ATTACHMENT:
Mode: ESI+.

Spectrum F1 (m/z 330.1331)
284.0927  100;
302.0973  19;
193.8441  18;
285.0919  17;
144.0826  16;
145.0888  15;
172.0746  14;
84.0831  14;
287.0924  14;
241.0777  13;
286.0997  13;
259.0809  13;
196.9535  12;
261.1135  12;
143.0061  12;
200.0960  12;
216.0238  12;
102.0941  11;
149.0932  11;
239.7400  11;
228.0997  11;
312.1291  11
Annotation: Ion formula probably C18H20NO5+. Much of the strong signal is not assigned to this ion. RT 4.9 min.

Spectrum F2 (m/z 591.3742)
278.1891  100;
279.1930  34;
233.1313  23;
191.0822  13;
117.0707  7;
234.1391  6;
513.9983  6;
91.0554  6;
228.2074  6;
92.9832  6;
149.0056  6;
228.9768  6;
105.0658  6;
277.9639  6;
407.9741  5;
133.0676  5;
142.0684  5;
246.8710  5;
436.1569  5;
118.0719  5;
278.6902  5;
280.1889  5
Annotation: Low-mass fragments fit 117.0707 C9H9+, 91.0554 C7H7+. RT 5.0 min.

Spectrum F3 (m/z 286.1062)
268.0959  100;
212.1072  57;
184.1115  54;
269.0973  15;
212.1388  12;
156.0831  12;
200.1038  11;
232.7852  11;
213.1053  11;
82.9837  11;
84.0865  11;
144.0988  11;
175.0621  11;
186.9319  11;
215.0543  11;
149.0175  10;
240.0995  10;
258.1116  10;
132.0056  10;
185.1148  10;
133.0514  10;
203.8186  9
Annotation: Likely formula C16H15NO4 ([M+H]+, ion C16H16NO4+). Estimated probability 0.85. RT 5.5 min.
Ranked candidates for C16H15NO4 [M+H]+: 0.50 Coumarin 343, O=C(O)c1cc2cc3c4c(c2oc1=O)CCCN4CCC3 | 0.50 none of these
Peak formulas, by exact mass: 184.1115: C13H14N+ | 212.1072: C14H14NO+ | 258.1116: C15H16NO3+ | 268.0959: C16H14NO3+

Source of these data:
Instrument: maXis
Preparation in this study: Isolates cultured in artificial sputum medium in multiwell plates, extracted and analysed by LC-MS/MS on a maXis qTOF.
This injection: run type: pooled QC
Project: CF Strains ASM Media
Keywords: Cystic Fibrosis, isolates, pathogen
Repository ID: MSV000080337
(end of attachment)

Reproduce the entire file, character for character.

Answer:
Mode: ESI+.

Spectrum F1 (m/z 330.1331)
284.0927  100;
302.0973  19;
193.8441  18;
285.0919  17;
144.0826  16;
145.0888  15;
172.0746  14;
84.0831  14;
287.0924  14;
241.0777  13;
286.0997  13;
259.0809  13;
196.9535  12;
261.1135  12;
143.0061  12;
200.0960  12;
216.0238  12;
102.0941  11;
149.0932  11;
239.7400  11;
228.0997  11;
312.1291  11
Annotation: Ion formula probably C18H20NO5+. Much of the strong signal is not assigned to this ion. RT 4.9 min.

Spectrum F2 (m/z 591.3742)
278.1891  100;
279.1930  34;
233.1313  23;
191.0822  13;
117.0707  7;
234.1391  6;
513.9983  6;
91.0554  6;
228.2074  6;
92.9832  6;
149.0056  6;
228.9768  6;
105.0658  6;
277.9639  6;
407.9741  5;
133.0676  5;
142.0684  5;
246.8710  5;
436.1569  5;
118.0719  5;
278.6902  5;
280.1889  5
Annotation: Low-mass fragments fit 117.0707 C9H9+, 91.0554 C7H7+. RT 5.0 min.

Spectrum F3 (m/z 286.1062)
268.0959  100;
212.1072  57;
184.1115  54;
269.0973  15;
212.1388  12;
156.0831  12;
200.1038  11;
232.7852  11;
213.1053  11;
82.9837  11;
84.0865  11;
144.0988  11;
175.0621  11;
186.9319  11;
215.0543  11;
149.0175  10;
240.0995  10;
258.1116  10;
132.0056  10;
185.1148  10;
133.0514  10;
203.8186  9
Annotation: Likely formula C16H15NO4 ([M+H]+, ion C16H16NO4+). Estimated probability 0.85. RT 5.5 min.
Ranked candidates for C16H15NO4 [M+H]+: 0.50 Coumarin 343, O=C(O)c1cc2cc3c4c(c2oc1=O)CCCN4CCC3 | 0.50 none of these
Peak formulas, by exact mass: 184.1115: C13H14N+ | 212.1072: C14H14NO+ | 258.1116: C15H16NO3+ | 268.0959: C16H14NO3+

Source of these data:
Instrument: maXis
Preparation in this study: Isolates cultured in artificial sputum medium in multiwell plates, extracted and analysed by LC-MS/MS on a maXis qTOF.
This injection: run type: pooled QC
Project: CF Strains ASM Media
Keywords: Cystic Fibrosis, isolates, pathogen
Repository ID: MSV000080337